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My husband Mike and I are moving into management of his family’s fourth generation farm. We live in an area where there’s been major declines in successful farming thanks to outdated federal guidance from the 1970s to “farm fencerow to fencerow,” which prioritized yield to pad the bottom line of agribusinesses, and set small and mid-sized farms up for failure. Folks in our area sold their herds and went all-in on commodity crop monocultures, making them dependent on buying and hauling in more herbicides, pesticides, and synthetic fertilizers. Extra expenses and the loss of livestock products to sell left them over-exposed to the volatility of commodity markets. Four of seven family farms from our section of Helena Township don’t exist anymore.

We’re returning fences and livestock to the farm, because we’ve seen how manure that accumulates an environmental hazard when handled wrong, is a source of on-farm fertility for us, driving a holistic system that cycles carbon in place. We started planting cover crops three years ago, dropping our input costs since we don’t waste money applying cookie-cutter recommendations for synthetic fertilizers. Instead, cover crops keep water and nutrition our cash crops need in the soil, visibly slowing runoff and erosion while proving it's economically possible for diversified operations to serve their neighbors. Without the cost-sharing program and technical assistance from the Scott County Soil and Water Conservation District, we couldn’t have started this practice even despite knowing full well what the benefits were. Now we don’t need the cost sharing, we’ve added species to our cover crop mix and increased the variety of cash crops in rotation. Thanks to that initial momentum to help us change course we’re on a better track and there’s no looking back. Farmers who serve the public good deserve to have all the resources they need to do the work. Right now, they don’t. That’s why we need the Incentivizing 100% Soil Healthy Farming Bill currently under consideration in the Minnesota Legislature.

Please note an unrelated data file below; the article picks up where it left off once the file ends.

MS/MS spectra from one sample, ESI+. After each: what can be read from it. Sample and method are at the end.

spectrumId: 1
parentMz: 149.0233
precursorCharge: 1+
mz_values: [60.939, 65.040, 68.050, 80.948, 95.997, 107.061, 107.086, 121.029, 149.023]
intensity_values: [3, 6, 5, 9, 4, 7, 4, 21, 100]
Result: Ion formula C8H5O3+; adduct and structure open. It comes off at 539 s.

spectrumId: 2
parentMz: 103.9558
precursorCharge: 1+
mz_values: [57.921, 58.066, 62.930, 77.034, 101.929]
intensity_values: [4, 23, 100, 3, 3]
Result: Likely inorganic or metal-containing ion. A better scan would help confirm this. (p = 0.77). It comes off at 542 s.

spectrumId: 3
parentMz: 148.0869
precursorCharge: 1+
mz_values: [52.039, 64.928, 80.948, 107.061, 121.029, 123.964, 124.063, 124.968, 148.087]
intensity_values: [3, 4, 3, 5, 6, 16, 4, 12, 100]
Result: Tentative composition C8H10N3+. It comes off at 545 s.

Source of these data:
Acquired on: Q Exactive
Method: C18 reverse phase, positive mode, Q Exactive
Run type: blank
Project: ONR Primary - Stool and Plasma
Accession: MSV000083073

Farmers are caretakers and entrepreneurs who mitigate a staggering array of risks, choosing carefully where to invest our limited resources. We lost a great on-farm dairy store 5 miles from us where we bought milk and cream in reusable glass bottles because of skewed public policies. Smart policies like Soil Healthy Farming form a scaffold to build back rural infrastructure in communities across the country while ensuring good stewardship of land, and water resources. We deserve to have this bill passed and fully funded because this is the kind of economic rejuvenation rural communities need. Multinational agribusinesses and other overly-merged and precariously consolidated corporations have their narrative of what’s needed but the people who work the ground know where the rubber meets the road. When you want to dig in and learn what succeeds both economically and ecologically ask those of us doing the work, we love to talk about our land and our communities. 

Dana Seifert 

Jordan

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